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The Aqueduct of Noain

Engineering structures


The Aqueduct of Noain - The Aqueduct of Noain
icono pie de fotoThe Aqueduct of Noain


The Aqueduct of Noain
The Navarrese people of the end of the 18th century could not give credit to seeing water run along the upper part of the very long succession of arches that miraculously brought drinkable water to the public fountains that Luis Paret had designed for the city of Pamplona. Like the famous river Guadiana, the water travelled in a hidden manner from the springs of Subiza, at the foot of the El Perdón mountain range, until it arrived at the southern side of the capital.

The royal architect Ventura Rodriguez was charged with the design and construction of the Aqueduct of Noain, and in 1790 this hydraulic, pharaonic and spectacular infrastructure of the age was inaugurated, channelling the water along around 16.5 kilometres.

Its most emblematic part is situated above a natural depression behind the town of Noain; it reaches a length of around 1,245 metres spanning 97 arches of stone and brick, of which today 94 are conserved, with columns of up to 18 metres in height and a canal at the top.

The English architect Street, a classic protagonist of Spanish Gothic, said that the Aqueduct of Noain "through its simplicity and the grandiosity of its design, deserves to figure amongst the most lovely in Europe".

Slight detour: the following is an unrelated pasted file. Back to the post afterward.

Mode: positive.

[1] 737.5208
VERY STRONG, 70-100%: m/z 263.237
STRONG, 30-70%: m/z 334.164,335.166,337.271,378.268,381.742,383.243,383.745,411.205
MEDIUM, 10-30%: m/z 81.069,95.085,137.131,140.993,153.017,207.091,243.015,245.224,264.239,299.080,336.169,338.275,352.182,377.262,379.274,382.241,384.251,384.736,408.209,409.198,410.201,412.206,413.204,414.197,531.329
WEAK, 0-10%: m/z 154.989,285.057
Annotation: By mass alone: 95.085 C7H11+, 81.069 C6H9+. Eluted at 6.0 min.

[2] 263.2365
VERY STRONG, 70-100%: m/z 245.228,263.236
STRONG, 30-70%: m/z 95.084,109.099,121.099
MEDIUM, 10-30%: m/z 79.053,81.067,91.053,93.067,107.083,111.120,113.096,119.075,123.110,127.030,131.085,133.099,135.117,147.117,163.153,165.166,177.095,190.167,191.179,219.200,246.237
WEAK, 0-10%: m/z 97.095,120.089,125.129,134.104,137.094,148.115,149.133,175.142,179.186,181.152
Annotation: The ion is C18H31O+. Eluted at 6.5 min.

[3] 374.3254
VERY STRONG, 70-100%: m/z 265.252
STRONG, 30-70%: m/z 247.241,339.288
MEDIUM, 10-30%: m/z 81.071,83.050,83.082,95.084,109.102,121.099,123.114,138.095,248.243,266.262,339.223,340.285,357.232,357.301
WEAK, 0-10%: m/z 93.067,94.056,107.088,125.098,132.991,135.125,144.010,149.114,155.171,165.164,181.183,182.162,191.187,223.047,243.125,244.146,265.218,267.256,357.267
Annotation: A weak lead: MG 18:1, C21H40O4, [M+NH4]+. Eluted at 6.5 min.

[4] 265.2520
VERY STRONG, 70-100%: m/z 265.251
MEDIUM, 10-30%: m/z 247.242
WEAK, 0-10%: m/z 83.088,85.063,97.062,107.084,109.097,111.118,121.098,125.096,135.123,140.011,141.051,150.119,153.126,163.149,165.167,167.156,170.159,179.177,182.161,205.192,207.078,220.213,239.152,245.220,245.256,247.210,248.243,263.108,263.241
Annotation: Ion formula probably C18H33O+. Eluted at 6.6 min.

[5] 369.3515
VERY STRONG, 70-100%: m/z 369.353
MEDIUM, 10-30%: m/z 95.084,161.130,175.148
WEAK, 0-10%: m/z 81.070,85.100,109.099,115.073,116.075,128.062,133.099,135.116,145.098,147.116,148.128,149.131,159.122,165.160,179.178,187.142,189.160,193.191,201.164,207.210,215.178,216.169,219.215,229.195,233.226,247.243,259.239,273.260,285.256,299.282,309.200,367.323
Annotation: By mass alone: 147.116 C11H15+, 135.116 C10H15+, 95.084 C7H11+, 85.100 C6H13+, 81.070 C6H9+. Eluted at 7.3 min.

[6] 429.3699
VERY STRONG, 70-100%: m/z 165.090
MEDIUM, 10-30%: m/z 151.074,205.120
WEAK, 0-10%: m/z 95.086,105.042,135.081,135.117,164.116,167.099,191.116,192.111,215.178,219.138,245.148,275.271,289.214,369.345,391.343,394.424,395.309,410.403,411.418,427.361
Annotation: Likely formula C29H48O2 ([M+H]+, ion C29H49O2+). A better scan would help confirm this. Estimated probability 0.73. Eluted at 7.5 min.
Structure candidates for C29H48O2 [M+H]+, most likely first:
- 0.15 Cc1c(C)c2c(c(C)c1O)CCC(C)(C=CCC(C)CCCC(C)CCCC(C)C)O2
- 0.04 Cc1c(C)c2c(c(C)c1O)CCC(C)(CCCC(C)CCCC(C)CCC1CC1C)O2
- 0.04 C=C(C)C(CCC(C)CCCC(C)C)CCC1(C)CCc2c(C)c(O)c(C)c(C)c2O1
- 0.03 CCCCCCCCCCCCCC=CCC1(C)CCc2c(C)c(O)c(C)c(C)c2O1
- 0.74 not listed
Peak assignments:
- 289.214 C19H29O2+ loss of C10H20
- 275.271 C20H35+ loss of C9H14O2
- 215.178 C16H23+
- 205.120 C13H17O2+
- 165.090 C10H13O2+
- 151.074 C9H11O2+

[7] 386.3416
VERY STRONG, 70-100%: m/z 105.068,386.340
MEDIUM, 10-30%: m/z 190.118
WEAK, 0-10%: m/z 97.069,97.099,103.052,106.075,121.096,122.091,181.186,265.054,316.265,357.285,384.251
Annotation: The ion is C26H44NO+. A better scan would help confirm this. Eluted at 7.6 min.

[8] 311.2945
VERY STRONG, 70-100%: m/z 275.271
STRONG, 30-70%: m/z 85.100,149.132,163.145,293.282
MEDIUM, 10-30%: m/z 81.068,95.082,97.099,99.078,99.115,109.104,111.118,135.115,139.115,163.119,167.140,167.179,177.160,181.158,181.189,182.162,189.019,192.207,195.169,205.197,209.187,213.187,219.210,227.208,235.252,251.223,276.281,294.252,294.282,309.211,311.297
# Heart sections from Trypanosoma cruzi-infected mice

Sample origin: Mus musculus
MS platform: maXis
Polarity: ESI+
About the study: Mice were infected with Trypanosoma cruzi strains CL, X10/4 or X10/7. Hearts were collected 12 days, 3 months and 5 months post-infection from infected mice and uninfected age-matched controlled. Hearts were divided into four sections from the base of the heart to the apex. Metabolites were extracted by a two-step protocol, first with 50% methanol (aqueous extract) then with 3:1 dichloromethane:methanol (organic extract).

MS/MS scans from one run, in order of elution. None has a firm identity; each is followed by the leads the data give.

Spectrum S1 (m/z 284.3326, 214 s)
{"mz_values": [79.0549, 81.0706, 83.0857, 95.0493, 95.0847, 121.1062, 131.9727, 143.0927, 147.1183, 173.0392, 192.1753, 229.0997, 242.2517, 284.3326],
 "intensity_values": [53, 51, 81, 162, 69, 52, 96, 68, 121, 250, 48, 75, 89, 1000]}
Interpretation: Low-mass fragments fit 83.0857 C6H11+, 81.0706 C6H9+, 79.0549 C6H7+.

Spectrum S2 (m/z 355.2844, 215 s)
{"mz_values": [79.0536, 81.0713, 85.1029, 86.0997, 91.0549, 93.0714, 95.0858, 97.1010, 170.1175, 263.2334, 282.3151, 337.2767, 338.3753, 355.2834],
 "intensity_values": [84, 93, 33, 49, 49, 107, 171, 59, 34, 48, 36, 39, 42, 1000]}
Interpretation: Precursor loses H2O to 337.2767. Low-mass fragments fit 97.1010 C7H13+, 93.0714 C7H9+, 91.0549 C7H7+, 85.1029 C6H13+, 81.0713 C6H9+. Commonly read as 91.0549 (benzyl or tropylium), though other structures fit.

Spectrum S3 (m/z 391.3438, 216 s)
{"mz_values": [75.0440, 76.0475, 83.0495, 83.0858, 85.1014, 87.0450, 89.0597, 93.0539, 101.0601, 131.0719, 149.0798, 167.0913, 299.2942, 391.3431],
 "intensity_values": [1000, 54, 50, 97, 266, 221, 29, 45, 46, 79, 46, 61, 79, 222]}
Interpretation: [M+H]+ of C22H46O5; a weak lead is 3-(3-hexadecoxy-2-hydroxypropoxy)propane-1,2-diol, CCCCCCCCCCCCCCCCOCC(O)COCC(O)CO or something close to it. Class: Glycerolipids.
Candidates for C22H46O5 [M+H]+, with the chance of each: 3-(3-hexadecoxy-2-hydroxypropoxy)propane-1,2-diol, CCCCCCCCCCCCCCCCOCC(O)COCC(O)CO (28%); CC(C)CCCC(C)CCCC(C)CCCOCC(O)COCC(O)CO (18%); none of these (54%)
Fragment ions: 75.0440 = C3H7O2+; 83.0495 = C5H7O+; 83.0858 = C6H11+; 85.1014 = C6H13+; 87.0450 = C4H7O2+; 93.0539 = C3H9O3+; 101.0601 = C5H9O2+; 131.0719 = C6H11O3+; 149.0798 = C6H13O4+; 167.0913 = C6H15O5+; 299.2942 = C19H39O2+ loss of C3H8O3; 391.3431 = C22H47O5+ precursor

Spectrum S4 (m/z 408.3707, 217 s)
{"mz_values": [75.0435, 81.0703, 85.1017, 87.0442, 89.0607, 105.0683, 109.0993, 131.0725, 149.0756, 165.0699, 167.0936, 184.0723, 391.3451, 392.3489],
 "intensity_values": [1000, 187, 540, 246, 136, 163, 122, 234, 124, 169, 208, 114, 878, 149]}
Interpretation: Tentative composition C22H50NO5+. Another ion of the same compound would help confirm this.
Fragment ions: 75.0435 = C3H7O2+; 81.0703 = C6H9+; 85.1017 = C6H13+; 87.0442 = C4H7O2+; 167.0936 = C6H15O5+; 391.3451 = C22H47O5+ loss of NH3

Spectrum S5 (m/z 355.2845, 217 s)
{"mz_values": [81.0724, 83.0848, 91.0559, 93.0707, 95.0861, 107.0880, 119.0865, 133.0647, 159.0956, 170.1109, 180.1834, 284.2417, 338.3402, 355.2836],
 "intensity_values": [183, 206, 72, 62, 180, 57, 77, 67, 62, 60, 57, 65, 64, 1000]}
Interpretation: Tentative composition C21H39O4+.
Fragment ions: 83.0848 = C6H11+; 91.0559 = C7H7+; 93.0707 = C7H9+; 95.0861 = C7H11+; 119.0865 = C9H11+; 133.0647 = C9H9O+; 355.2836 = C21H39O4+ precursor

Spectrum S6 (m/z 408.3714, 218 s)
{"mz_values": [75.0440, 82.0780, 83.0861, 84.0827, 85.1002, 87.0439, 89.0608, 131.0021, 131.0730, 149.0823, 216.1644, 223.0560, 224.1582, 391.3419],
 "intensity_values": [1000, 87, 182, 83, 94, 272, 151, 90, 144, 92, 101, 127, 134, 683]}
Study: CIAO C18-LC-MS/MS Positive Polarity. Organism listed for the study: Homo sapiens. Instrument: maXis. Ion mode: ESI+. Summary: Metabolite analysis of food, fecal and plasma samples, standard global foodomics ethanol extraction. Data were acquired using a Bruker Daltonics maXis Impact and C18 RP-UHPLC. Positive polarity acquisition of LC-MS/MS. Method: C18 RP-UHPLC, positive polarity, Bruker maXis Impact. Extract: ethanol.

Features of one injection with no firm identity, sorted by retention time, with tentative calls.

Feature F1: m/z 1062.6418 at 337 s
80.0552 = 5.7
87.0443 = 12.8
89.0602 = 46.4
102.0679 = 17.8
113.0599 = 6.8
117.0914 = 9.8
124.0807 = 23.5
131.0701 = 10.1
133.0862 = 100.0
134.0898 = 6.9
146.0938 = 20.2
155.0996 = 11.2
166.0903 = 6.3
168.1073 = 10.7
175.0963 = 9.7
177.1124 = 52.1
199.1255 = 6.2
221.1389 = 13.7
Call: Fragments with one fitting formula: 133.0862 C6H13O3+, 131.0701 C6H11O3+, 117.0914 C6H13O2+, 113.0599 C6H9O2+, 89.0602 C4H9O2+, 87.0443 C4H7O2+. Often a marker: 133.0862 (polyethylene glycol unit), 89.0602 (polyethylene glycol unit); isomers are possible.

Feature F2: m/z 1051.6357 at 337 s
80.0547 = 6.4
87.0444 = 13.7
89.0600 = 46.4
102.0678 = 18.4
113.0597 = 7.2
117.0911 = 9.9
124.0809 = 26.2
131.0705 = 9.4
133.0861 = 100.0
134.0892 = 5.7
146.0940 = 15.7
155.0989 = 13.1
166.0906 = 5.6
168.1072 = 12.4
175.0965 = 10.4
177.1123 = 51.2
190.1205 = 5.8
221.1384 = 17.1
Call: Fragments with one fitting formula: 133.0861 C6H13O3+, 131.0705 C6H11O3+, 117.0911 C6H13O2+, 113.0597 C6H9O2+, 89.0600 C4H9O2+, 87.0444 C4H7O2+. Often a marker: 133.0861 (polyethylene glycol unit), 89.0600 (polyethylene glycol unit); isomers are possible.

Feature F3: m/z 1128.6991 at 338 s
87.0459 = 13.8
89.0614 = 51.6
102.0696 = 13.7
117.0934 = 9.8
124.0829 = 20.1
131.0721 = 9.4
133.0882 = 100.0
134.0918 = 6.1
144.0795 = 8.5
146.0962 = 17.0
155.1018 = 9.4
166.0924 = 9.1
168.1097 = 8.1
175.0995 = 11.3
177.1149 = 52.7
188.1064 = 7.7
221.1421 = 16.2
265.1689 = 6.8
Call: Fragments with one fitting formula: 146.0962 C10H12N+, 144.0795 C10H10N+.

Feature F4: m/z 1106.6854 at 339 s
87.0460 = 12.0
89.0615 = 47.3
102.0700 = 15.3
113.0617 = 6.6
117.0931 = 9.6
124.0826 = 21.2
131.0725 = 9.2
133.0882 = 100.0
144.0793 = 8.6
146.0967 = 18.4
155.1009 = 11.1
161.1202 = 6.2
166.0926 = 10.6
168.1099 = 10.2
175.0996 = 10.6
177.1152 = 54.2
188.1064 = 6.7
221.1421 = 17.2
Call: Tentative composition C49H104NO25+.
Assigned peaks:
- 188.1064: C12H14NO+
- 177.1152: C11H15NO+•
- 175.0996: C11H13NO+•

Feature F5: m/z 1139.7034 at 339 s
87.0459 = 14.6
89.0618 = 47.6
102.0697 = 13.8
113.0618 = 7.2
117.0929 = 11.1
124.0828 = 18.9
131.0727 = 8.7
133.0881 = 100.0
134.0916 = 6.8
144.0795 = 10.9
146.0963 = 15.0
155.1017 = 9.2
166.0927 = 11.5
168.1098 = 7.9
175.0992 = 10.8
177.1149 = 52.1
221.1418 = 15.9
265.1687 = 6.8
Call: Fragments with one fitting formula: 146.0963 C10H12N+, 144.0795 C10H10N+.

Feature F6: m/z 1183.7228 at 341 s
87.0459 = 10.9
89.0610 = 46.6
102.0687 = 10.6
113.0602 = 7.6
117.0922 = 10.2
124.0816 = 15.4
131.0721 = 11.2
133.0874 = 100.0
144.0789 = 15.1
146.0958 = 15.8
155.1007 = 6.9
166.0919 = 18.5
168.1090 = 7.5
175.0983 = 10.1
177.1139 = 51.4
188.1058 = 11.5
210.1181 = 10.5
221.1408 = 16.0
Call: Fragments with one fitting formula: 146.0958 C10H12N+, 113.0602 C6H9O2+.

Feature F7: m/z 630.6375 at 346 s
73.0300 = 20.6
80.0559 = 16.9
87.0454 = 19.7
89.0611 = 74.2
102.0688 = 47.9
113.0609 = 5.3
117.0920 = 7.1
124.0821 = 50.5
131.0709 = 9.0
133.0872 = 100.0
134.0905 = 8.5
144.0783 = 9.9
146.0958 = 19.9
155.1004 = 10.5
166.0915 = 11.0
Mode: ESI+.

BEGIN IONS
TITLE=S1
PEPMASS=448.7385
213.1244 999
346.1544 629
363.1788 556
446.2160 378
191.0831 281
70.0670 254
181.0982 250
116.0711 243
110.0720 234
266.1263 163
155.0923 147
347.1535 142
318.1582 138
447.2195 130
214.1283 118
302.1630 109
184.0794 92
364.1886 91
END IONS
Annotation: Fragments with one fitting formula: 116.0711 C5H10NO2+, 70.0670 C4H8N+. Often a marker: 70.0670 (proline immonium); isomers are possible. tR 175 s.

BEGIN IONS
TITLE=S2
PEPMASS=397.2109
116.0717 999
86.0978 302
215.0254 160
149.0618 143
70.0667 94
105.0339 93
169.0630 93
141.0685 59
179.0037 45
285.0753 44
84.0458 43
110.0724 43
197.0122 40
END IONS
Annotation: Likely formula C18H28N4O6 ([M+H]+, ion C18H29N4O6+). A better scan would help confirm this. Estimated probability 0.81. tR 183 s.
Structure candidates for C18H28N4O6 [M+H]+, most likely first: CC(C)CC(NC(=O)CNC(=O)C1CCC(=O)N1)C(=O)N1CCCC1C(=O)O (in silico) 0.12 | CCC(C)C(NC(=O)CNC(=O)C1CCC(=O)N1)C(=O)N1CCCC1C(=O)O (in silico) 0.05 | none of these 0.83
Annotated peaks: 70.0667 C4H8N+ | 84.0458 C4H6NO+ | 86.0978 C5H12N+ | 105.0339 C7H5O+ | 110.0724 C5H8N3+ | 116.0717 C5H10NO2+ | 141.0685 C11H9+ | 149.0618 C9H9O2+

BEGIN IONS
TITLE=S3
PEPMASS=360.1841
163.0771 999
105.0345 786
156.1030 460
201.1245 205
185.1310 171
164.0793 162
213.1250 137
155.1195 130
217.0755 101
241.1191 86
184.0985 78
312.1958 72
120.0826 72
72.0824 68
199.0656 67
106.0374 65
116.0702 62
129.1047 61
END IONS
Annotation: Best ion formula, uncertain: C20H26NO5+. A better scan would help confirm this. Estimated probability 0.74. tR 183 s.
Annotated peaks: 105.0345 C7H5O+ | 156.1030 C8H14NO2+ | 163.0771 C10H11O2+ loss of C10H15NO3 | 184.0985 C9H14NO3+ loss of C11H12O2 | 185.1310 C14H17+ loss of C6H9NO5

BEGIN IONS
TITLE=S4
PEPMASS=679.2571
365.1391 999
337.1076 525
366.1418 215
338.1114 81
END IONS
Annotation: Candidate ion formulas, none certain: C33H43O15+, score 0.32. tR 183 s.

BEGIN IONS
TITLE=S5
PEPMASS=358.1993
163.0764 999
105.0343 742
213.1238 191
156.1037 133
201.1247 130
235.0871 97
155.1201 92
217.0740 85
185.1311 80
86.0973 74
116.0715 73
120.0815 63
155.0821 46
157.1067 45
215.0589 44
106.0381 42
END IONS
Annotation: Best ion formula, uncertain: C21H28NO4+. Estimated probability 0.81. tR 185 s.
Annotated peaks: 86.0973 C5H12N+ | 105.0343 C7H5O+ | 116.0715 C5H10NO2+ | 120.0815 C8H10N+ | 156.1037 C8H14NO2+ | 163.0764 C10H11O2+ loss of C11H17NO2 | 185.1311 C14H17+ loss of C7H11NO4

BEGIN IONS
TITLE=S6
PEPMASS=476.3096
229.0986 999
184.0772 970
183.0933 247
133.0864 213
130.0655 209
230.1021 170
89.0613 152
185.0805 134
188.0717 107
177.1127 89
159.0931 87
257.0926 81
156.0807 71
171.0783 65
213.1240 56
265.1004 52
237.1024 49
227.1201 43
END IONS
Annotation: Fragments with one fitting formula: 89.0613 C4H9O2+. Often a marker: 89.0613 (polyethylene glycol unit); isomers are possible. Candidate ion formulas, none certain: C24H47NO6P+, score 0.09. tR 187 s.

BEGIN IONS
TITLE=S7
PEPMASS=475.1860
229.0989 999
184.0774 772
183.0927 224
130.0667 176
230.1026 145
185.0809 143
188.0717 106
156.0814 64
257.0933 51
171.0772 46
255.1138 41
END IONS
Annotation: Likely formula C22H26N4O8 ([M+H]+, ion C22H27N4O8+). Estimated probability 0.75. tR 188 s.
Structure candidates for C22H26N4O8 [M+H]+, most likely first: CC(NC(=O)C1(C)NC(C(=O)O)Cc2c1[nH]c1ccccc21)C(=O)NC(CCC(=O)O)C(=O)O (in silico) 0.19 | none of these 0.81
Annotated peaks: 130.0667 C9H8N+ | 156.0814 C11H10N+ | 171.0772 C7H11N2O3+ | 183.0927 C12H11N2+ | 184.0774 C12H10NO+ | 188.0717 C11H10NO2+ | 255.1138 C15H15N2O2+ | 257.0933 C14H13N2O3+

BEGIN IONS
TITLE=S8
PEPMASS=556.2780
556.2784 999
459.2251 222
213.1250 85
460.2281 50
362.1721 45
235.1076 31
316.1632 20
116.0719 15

The aqueduct that draws the attention of travellers approaching Pamplona from the south was raised and constructed between 1783 and 1790, even though it has not been used as an aqueduct for several years. In 1859 the construction of the Pamplona-Castejón railway line made it necessary to sacrifice one of the pillars, and currently the trains to Madrid and Barcelona cross under it. Furthermore, with the construction of the Autopista de Navarra in 1971, two complete arches of the final section were eliminated. Nowadays the aqueduct is conserved in an unequal state, even though it has undergone over a dozen renovations in the last few decades.

The construction project that was originally entrusted to the French engineer Francisco Genci in 1774 was finally realized by Ventura Rodriguez, the very same architect who was commissioned to build the current neoclassical façade of Pamplona Cathedral. In August of 1782 the study, report, and the twelve plans of the work were delivered, which involved the technical direction of Francisco Alejo Aranguren and Santos Angel de Ochandategui. Its total cost was around 300,000 pesos.

The Aqueduct of Noain is longer than one perceives from the road. It starts in the springs of Subiza and ends in Pamplona, crossing other open areas through the municipalities of Tajonar, Badostáin and Mendillorri. The section that links Noain with Tajonar is underground, bored through the Tajonar mountain range of Tajonar for one kilometre, and is ventilated by eight entrances, the deepest of these being some 68 metres down. It exits at ground level in a gully near Noáin, in a section of approximately 580 metres in length by 5 metres high, sustained in its central part by 12 stone arches. Arriving at the hill on which Tajonar is built; the aqueduct submerges itself again underground for around 300 metres and reappears at the boundary with Zolina. It is here that it shows its final elevated position for some few metres, before returning again to ground level in Badostáin, near Pamplona.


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